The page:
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My experience at #IASC2013 International Association for the Study of the Commons Conference in Kitafuji, Japan

Complex commons and water governance in Mexico IASC 2013I give a lot of talks and present a lot of my work at conferences, both nationally and internationally. But this 2013, for a number of circumstances (mostly, personal and some logistical), I hadn’t been able to present my papers at the conferences I had already scheduled. So being able to present at the Latin American Studies Association conference in Washington DC in the US and the International Association for the Study of the Commons conference in Kitafuji in Japan gave me two solid weeks of fully-immersed scholarly reflection (you can read on what I talked about at IASC 2013 here). And the picture below reflects exactly how I feel (as found on the When In Academia Tumblr):


I do think that was totally wicked. LASA 2013 was fantastic in that I was again surrounded by Latin American Studies scholars, in that I met a lot of academics I wanted to meet in person that I had talked to and followed on Twitter, and that I rekindled my friendships after many years of not seeing some of my scholarly friends.

But it was at IASC 2013 that I felt reborn and my internal academic fire re-ignited. You’ll see, if you have read my academic and research blog, you’ll know that I didn’t manage to solve the two-body problem, and that after 8 years, I experienced a really big loss.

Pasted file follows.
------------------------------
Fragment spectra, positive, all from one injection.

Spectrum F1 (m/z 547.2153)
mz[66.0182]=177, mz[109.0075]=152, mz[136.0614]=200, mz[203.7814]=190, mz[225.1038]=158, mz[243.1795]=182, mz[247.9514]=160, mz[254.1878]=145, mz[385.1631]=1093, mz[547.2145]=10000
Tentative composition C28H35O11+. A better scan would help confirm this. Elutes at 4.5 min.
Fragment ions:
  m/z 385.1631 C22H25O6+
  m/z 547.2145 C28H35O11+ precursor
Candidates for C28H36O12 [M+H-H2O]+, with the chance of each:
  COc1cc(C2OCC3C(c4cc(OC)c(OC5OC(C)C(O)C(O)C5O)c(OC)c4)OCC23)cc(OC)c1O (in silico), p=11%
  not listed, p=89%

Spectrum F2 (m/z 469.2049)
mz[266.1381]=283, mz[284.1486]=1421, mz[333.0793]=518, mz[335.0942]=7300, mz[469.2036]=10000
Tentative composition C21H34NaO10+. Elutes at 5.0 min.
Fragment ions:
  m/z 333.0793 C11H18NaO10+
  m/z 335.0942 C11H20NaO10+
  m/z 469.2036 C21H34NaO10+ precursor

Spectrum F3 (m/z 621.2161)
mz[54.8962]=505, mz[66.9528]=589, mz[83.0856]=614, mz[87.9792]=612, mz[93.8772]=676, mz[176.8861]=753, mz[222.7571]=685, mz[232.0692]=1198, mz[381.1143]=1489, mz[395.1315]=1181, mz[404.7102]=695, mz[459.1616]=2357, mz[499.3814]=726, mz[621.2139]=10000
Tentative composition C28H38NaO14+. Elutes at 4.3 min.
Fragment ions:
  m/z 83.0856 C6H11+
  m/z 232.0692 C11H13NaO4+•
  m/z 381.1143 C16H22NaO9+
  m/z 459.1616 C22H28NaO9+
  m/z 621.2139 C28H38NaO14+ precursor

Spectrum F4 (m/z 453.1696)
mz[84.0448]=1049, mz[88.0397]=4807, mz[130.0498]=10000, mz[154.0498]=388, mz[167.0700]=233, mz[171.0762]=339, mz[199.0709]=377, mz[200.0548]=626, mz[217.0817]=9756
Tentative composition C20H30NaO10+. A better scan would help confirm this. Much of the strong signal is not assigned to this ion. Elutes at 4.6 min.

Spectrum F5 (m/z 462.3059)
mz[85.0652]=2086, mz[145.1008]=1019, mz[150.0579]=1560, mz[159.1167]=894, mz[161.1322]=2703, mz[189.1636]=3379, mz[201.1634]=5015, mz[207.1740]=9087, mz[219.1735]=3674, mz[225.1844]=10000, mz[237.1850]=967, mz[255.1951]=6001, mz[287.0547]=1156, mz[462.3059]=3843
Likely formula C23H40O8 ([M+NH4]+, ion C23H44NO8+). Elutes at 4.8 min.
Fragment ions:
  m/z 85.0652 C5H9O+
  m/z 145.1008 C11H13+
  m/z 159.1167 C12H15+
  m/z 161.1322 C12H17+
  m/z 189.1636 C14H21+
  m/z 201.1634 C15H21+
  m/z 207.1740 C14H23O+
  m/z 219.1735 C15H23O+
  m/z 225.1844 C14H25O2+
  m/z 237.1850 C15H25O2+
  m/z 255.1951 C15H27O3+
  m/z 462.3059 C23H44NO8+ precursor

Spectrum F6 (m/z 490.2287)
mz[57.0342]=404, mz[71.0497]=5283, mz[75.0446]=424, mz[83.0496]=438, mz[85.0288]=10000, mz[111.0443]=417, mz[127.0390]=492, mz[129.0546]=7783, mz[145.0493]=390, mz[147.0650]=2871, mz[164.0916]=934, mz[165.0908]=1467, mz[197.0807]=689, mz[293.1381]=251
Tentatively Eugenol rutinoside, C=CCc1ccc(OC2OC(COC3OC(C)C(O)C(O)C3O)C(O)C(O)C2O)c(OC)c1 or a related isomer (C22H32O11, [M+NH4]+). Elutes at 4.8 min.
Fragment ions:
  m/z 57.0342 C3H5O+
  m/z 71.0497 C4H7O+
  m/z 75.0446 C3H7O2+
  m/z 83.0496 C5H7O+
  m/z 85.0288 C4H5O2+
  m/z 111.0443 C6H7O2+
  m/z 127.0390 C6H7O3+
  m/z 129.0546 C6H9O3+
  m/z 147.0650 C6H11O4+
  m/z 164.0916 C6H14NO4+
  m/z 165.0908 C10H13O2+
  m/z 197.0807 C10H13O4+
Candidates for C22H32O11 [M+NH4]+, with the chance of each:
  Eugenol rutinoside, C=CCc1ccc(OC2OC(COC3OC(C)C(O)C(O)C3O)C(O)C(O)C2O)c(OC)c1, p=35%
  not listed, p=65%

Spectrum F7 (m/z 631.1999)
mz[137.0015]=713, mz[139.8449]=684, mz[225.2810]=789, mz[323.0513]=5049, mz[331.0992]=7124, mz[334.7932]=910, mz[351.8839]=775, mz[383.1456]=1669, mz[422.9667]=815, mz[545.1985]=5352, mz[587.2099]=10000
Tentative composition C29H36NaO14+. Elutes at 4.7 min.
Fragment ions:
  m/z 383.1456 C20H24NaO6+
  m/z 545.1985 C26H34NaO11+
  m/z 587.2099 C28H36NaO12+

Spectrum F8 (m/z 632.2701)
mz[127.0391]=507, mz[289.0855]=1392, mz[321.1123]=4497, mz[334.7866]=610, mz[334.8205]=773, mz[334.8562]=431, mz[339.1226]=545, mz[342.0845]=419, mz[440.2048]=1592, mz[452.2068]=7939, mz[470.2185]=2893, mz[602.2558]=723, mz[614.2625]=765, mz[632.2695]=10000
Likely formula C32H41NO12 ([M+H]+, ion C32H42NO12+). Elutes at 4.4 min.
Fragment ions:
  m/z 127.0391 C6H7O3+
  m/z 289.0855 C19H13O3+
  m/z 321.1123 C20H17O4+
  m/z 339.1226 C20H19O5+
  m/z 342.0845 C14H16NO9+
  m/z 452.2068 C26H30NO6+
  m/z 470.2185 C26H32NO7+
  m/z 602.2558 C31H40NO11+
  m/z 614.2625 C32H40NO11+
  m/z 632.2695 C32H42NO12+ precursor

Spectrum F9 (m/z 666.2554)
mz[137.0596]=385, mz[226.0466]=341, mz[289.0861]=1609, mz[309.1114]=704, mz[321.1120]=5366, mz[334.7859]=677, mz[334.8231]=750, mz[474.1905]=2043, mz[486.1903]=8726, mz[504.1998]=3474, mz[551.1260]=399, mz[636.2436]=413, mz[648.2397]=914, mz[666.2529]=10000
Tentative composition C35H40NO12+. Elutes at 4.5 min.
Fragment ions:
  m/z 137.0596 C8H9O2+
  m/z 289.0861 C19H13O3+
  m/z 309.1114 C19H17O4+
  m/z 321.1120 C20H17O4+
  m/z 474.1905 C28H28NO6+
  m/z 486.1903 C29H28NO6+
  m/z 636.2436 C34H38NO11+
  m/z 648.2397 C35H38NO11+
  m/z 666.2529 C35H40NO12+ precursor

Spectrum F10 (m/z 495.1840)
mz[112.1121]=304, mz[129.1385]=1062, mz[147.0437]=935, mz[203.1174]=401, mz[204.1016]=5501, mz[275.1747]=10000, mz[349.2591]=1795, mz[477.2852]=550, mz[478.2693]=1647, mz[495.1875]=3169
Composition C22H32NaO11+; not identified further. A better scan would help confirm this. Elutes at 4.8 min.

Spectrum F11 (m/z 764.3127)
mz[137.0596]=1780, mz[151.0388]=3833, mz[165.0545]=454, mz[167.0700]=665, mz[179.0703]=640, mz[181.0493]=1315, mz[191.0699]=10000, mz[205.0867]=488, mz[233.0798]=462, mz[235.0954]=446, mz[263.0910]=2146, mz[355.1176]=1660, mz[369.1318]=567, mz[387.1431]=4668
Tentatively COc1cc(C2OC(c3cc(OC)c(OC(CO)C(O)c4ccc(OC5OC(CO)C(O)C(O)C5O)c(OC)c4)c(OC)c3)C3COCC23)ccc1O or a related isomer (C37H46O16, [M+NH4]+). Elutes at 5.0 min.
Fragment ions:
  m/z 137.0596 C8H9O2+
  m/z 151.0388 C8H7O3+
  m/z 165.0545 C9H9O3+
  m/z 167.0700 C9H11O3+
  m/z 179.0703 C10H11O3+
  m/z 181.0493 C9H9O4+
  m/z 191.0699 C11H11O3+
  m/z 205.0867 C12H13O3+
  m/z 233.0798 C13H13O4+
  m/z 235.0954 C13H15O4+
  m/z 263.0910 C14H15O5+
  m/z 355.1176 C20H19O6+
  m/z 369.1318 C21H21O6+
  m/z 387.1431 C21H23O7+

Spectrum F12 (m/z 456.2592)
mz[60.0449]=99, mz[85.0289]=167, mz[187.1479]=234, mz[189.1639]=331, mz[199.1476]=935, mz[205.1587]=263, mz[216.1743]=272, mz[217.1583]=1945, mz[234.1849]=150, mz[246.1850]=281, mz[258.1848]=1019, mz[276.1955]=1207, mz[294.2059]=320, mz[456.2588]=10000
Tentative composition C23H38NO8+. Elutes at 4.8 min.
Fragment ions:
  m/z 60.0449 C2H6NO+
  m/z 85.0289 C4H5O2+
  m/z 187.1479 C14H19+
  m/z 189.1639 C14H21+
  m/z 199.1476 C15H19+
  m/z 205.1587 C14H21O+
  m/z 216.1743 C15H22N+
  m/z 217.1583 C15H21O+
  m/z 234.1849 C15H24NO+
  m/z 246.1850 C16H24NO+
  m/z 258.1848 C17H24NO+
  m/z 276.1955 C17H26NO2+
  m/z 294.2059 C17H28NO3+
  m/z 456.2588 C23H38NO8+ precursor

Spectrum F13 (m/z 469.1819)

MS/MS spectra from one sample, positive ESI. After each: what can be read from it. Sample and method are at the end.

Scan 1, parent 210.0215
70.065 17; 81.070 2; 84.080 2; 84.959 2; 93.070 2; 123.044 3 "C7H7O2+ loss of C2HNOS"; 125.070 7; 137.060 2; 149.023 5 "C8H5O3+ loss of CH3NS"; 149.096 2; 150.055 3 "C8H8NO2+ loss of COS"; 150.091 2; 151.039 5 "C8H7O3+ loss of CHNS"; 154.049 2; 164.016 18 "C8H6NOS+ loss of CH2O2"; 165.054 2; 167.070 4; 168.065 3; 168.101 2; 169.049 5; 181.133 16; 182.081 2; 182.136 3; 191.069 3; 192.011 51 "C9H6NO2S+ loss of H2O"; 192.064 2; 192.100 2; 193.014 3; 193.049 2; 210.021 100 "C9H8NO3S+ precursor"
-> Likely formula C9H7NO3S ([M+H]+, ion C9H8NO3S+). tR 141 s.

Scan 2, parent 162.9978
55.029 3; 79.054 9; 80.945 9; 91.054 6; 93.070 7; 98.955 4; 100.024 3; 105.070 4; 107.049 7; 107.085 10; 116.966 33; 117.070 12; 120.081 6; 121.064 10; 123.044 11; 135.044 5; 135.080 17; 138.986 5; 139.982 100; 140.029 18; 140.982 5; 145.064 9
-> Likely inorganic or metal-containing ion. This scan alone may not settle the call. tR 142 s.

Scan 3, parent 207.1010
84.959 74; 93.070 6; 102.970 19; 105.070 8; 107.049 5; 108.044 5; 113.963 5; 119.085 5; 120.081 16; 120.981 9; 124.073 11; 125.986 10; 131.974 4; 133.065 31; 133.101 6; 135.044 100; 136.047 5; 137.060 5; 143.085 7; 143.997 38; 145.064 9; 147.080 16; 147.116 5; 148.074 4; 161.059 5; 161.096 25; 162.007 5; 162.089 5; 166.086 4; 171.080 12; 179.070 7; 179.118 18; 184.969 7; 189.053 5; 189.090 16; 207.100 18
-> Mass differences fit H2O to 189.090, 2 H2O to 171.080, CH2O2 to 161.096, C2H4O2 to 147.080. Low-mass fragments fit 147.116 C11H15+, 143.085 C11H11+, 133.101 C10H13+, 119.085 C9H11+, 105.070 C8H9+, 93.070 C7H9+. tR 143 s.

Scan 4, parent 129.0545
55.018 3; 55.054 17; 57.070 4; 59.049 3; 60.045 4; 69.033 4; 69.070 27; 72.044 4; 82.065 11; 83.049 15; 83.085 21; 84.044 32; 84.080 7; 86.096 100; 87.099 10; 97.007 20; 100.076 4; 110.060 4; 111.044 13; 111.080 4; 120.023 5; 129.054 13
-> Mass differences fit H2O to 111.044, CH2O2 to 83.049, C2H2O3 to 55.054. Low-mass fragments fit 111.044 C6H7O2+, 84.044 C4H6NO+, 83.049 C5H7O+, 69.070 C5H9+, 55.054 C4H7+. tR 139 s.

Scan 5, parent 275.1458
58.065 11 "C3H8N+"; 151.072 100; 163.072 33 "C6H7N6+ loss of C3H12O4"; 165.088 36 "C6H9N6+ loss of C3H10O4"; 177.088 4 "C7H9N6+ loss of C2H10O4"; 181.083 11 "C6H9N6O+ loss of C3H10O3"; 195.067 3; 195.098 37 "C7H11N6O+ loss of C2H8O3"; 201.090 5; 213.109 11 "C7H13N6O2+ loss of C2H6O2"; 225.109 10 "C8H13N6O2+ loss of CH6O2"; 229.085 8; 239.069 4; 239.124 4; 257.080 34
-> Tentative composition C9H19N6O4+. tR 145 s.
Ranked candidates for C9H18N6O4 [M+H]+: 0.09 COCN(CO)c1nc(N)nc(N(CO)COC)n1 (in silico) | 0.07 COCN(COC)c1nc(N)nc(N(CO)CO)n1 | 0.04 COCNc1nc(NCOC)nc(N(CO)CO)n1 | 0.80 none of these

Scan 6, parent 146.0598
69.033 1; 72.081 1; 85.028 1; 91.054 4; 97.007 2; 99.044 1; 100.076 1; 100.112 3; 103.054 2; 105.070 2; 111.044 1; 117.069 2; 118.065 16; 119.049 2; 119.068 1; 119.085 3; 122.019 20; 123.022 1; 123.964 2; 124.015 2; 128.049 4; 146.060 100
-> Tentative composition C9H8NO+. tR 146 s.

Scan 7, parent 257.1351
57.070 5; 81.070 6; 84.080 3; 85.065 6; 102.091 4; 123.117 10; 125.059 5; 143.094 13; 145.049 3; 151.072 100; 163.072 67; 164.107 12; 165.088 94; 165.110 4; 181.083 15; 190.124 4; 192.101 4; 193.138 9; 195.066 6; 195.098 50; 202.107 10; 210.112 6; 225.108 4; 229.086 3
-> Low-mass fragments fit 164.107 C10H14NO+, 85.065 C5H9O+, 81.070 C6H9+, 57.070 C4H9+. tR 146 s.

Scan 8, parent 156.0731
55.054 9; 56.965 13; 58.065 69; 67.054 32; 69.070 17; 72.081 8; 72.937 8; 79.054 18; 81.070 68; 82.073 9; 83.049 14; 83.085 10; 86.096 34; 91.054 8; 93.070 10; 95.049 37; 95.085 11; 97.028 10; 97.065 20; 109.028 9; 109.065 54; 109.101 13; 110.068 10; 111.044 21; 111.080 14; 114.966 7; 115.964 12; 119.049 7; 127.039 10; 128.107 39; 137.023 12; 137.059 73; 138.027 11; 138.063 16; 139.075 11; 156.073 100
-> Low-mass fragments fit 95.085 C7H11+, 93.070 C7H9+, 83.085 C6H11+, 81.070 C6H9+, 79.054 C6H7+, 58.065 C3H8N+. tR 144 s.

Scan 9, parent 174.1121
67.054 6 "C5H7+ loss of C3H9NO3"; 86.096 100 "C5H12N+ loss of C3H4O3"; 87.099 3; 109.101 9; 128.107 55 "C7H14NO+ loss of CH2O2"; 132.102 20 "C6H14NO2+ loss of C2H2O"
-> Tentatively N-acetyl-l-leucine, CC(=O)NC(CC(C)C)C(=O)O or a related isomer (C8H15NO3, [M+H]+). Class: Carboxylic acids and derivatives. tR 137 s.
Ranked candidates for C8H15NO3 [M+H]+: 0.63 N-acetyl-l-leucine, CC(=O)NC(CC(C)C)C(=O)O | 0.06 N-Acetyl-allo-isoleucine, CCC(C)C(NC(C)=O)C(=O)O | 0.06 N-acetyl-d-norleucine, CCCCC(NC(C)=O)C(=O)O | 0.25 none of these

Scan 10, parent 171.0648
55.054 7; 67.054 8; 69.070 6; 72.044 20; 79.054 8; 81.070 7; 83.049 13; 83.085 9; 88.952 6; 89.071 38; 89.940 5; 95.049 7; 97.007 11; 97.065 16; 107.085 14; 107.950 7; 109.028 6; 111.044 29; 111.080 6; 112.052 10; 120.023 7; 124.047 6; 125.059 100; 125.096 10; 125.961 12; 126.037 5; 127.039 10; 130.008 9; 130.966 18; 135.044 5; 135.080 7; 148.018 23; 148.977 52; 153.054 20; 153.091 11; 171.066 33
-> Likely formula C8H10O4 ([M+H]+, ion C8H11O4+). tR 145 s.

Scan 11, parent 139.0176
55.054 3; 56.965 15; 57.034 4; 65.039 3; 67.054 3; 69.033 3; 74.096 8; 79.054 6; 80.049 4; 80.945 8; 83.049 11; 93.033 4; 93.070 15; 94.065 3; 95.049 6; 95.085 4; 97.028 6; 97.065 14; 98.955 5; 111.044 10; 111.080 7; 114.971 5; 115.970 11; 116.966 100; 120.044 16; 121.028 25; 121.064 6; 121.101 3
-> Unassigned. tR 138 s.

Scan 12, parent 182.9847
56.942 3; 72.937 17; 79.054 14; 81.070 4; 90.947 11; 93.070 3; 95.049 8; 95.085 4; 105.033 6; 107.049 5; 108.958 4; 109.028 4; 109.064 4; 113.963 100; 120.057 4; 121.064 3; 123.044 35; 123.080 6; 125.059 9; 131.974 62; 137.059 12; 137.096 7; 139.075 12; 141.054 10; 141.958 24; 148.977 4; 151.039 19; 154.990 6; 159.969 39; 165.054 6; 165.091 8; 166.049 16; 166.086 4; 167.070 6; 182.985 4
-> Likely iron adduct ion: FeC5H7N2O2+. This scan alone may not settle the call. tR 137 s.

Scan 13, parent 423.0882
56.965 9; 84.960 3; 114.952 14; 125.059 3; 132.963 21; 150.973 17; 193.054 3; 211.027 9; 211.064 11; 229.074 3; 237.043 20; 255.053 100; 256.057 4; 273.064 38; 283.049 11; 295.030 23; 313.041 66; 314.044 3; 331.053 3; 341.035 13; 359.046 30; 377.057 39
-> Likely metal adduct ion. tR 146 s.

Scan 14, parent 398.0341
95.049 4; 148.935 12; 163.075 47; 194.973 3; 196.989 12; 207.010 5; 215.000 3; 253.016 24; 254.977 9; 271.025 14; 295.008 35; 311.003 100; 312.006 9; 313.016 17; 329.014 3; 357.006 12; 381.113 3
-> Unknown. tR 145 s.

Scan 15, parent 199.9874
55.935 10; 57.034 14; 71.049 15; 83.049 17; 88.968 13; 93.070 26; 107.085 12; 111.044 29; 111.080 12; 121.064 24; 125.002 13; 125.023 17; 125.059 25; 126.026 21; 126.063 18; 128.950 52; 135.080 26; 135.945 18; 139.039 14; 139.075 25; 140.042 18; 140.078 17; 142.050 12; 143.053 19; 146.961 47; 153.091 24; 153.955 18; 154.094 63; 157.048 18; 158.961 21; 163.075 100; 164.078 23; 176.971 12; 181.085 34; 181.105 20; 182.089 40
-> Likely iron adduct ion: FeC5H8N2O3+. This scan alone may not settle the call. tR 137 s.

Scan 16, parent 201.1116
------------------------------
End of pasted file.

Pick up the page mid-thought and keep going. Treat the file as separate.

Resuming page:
New theoretical and empirical directions in commons research - IASC 2013However, participating in LASA, and more importantly, being at IASC surrounded by academics who care about me on a personal level, and who believe in my research and my potential to contribute to scholarship on the commons really healed me, on a personal level, and pushed me continue working to further our understanding of how neoinstitutional theory can be applied to understand problems of what Charlotte Hess calls “negative commons”, e.g. – wastewater.

New theoretical and empirical directions in commons research - IASC 2013

Mishima (water and river restoration fieldwork for IASC 2013)

Me with Dr. Leticia Merino, President of IASC and Professor at the Institute for Social Research, UNAM

The truth is that academic conferences, despite the expense, and in spite of how much distance sometimes one needs to travel, are incredible vehicles not only to get feedback on your research projects, but also to network and build new scholarly collaborations (as well as friendships). I am eternally grateful to IASC (the organization), Professor Merino and Dr. Meg McKean (co-organizer of IASC 2013), because I feel much more motivated to continue applying what I learned from Elinor Ostrom and Vincent Ostrom to tackle intractable resource problems after participating in IASC 2013.

Closing Ceremony IASC 2013

Dr. Fikret Berkes (University of Manitoba) and Dr. Leticia Merino (UNAM)

I also volunteered to help organize IASC 2015 in Edmonton, Alberta, in my adoptive country of Canada. Hopefully I will get to see many of you there.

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